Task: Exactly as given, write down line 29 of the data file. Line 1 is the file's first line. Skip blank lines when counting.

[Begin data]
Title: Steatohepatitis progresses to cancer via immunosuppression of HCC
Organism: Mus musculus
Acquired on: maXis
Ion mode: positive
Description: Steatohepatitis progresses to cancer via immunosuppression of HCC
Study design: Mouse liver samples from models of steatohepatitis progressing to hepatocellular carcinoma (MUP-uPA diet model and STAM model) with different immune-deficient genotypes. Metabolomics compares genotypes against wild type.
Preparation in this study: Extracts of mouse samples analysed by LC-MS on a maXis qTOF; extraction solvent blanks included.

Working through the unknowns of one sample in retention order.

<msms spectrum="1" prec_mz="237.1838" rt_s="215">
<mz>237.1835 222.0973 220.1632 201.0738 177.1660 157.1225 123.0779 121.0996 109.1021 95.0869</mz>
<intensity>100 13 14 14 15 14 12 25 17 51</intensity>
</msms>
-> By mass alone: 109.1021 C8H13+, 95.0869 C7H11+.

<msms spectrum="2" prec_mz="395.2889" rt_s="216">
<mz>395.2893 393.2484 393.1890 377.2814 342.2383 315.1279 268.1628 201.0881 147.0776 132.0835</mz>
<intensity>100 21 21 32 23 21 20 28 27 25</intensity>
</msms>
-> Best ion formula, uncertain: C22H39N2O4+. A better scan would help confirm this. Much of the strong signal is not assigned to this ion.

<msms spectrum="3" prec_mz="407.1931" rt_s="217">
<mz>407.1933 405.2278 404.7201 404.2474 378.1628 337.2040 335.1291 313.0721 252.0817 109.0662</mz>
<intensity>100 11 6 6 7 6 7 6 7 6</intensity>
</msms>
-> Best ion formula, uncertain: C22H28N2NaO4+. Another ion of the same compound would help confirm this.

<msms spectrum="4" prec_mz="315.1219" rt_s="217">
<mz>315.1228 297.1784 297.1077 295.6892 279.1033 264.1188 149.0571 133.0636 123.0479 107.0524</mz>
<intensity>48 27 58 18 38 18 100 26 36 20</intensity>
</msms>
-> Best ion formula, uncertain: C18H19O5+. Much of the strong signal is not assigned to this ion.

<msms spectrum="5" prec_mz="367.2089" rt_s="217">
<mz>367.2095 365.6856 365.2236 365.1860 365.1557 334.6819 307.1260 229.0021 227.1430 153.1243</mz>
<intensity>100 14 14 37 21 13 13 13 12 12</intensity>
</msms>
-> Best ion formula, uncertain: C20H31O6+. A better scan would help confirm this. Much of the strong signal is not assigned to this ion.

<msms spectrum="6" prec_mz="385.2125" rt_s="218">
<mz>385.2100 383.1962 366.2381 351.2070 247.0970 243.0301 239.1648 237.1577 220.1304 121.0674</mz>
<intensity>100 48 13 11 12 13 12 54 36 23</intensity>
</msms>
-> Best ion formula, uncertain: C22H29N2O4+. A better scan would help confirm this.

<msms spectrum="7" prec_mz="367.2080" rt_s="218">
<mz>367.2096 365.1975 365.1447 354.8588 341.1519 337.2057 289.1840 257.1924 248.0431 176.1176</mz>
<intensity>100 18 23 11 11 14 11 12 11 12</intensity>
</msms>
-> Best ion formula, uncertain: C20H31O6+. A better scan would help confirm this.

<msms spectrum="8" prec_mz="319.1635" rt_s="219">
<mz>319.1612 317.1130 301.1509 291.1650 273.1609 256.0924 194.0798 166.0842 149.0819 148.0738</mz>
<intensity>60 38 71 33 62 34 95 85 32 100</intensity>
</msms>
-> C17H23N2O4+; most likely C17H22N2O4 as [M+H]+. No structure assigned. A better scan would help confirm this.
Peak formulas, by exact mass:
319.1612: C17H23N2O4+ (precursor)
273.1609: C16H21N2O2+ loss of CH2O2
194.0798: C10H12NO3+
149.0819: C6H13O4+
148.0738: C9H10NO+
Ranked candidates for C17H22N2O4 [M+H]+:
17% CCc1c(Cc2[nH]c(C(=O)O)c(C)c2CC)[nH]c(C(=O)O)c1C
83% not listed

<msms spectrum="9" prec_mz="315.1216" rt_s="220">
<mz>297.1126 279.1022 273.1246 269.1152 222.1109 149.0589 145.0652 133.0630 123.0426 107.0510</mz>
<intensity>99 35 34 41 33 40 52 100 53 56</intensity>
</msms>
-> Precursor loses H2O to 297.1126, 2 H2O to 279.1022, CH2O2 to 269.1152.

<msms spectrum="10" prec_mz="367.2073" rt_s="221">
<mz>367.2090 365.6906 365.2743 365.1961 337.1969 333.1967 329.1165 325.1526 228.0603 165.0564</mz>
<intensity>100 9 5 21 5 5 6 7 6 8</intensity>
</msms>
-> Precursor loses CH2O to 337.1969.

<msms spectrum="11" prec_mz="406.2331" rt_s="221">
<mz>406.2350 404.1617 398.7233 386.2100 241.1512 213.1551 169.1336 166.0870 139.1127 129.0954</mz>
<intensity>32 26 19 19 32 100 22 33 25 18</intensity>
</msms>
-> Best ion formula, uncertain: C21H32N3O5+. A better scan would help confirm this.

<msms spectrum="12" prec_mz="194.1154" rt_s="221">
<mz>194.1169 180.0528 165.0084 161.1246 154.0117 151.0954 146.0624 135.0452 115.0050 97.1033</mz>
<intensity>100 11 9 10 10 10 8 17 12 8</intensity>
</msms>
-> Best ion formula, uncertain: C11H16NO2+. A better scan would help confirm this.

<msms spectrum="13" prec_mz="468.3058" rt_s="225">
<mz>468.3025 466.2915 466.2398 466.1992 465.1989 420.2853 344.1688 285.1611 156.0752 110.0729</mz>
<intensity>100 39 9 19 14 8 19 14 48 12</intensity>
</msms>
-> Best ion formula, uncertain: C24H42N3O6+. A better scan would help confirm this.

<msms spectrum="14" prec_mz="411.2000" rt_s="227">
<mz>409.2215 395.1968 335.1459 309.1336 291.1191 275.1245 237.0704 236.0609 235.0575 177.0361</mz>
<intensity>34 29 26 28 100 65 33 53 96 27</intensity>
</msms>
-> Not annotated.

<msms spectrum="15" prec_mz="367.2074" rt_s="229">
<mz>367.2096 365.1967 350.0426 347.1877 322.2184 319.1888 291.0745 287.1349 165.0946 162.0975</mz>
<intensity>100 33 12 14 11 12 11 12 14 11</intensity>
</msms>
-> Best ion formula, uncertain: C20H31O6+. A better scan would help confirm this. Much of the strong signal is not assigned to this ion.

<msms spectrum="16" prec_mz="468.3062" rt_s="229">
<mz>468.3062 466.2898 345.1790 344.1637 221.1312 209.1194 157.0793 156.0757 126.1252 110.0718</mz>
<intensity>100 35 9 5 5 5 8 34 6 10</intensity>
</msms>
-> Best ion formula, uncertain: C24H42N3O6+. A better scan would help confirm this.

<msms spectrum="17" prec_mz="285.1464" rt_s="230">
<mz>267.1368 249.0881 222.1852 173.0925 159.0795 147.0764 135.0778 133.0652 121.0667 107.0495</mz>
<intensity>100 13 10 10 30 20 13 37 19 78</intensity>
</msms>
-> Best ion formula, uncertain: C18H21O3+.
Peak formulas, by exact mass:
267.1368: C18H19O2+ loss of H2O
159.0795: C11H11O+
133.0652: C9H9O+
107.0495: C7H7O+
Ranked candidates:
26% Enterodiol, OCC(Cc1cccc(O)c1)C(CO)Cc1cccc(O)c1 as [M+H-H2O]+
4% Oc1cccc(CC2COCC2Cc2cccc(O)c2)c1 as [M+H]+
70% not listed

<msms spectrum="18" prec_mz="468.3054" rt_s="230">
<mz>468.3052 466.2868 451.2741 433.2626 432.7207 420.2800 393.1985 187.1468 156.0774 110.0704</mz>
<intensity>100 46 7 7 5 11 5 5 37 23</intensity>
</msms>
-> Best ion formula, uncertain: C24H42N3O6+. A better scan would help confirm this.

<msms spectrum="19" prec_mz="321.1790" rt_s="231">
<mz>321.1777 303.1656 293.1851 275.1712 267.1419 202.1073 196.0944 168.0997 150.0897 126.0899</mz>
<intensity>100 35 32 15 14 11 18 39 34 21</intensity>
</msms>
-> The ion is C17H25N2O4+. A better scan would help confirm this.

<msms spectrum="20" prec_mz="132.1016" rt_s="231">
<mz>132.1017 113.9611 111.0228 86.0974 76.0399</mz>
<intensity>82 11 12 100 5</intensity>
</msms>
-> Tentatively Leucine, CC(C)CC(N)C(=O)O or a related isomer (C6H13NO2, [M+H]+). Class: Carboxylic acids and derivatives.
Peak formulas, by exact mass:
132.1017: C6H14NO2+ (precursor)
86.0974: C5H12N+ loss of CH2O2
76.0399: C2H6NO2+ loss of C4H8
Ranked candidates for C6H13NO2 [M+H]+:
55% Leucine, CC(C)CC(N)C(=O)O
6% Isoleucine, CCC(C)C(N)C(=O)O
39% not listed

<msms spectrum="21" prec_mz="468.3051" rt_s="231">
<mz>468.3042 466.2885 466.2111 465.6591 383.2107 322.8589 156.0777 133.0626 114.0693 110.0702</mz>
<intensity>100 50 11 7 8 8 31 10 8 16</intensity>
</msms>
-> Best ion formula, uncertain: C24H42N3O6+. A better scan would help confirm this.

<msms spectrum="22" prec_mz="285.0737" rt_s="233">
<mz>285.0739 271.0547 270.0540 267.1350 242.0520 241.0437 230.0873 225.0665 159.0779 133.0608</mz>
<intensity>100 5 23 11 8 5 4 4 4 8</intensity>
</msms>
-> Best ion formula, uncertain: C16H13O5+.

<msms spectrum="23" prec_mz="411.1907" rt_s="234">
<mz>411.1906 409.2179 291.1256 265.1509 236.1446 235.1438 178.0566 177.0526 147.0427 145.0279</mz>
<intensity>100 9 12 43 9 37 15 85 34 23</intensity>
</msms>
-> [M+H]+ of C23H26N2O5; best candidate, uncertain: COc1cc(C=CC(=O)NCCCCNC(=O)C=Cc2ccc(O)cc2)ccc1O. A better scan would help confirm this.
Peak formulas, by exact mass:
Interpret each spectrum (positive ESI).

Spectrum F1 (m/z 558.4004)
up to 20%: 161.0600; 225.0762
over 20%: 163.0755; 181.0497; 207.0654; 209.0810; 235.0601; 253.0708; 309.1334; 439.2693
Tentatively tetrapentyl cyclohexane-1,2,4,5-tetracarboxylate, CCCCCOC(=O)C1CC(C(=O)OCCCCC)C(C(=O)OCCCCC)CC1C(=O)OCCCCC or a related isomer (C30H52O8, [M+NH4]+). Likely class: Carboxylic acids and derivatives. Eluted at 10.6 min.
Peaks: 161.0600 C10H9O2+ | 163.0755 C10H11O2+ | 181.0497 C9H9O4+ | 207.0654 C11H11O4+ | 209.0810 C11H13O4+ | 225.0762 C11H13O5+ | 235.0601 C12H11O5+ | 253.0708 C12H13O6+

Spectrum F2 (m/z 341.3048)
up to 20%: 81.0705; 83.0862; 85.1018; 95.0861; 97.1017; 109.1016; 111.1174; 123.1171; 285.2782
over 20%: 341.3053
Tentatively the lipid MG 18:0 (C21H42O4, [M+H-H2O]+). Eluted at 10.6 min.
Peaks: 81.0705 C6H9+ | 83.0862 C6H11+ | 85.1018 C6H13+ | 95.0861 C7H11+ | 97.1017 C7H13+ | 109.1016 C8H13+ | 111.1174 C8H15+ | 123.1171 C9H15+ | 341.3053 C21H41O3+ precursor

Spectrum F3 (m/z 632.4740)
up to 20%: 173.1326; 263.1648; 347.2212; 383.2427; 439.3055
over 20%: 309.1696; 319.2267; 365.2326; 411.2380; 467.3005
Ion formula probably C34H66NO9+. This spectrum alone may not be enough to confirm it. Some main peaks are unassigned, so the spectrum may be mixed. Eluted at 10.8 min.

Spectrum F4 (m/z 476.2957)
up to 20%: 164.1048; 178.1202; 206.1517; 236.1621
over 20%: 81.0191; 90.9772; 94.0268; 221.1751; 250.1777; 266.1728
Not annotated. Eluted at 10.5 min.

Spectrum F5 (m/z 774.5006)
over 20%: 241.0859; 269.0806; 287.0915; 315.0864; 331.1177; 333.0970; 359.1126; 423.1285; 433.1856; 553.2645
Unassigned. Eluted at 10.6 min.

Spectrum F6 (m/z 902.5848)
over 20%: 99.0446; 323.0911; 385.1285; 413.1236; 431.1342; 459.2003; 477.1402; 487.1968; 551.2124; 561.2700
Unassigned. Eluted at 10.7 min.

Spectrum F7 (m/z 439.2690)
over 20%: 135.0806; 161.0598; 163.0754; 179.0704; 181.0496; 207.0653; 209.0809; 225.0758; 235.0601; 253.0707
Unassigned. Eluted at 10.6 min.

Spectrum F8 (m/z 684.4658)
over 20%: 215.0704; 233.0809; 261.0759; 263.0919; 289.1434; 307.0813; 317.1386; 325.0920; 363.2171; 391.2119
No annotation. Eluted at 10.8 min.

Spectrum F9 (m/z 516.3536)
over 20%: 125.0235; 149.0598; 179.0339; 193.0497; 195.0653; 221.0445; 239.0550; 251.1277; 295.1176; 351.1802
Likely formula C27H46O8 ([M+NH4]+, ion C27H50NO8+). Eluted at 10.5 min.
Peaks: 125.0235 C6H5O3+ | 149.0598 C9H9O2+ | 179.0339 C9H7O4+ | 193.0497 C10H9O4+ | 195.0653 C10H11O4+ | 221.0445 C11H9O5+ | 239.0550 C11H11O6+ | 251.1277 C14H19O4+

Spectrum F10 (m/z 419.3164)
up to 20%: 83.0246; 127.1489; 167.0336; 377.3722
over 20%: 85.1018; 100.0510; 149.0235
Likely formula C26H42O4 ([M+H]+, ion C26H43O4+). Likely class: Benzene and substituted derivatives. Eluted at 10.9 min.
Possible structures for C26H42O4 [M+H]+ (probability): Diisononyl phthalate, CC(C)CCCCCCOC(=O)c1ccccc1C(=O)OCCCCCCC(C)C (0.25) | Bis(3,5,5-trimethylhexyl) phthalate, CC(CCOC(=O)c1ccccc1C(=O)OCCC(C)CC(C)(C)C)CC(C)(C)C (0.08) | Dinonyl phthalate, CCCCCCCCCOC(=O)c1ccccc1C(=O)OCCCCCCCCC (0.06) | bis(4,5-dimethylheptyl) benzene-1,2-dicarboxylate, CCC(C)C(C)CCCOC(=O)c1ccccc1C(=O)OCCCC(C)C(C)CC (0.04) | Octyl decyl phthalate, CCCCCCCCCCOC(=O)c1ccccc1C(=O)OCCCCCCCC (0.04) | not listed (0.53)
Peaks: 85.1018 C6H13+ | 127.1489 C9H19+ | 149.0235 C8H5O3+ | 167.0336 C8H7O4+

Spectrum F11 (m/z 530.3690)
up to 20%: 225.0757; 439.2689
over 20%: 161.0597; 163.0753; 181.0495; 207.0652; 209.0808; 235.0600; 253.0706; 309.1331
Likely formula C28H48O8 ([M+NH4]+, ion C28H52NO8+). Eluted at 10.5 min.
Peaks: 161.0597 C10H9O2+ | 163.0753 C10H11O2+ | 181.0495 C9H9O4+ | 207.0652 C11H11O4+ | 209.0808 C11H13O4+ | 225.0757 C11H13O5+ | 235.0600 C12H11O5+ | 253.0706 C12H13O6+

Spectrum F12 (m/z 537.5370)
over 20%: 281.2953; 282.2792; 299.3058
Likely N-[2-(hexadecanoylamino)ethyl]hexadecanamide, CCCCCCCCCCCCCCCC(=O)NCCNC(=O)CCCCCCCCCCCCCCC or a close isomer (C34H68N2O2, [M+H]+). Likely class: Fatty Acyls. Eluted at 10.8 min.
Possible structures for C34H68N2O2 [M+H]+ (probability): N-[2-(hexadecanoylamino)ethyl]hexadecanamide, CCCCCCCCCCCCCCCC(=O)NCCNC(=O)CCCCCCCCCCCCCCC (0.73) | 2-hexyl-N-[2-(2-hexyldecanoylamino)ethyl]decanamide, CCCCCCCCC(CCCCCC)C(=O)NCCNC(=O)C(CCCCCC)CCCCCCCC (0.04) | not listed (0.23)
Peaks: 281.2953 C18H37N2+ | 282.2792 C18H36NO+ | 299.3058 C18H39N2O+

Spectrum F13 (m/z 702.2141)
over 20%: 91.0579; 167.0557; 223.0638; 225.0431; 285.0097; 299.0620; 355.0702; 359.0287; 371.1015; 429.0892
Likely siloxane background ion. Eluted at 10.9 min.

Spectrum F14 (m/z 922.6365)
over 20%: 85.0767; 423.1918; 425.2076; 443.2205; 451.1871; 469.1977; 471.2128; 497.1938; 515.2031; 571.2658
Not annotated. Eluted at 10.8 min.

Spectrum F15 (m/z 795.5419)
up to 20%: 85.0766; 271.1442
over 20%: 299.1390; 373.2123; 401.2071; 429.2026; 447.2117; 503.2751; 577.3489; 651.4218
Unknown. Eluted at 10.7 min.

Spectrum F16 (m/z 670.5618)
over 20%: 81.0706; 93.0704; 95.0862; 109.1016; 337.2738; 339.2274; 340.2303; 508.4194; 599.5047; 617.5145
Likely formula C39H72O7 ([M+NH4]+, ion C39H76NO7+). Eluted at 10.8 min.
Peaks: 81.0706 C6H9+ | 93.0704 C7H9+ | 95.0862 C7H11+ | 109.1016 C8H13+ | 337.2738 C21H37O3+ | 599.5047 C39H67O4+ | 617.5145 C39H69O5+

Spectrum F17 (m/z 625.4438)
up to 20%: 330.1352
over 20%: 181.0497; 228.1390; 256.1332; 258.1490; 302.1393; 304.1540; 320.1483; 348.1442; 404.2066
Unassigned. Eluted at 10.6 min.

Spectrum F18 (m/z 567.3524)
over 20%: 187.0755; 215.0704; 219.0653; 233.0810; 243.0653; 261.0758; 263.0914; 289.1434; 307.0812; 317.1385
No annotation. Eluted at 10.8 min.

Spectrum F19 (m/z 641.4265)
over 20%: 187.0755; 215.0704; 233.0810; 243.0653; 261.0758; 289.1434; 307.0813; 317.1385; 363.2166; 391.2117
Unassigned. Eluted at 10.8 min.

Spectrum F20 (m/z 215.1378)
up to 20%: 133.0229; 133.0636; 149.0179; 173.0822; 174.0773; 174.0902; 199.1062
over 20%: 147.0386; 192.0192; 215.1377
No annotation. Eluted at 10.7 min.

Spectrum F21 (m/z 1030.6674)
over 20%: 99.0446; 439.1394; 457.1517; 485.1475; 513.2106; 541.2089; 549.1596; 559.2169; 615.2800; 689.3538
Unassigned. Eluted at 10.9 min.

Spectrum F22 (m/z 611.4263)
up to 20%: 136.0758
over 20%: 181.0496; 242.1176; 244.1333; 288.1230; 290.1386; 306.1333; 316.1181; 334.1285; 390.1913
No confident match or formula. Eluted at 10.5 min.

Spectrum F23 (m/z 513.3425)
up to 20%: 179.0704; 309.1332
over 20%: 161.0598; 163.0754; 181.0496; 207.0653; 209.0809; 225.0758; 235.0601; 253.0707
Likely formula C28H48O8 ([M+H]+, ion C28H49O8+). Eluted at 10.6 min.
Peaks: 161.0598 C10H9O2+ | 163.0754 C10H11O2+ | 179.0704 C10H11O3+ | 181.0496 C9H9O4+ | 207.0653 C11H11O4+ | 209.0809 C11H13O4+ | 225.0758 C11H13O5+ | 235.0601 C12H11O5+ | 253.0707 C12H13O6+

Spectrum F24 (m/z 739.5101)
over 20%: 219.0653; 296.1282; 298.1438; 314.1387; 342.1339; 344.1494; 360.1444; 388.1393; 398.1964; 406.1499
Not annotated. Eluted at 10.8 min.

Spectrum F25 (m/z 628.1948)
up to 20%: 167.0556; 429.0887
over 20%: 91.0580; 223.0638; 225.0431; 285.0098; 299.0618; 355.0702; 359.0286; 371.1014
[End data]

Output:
<msms spectrum="5" prec_mz="367.2089" rt_s="217">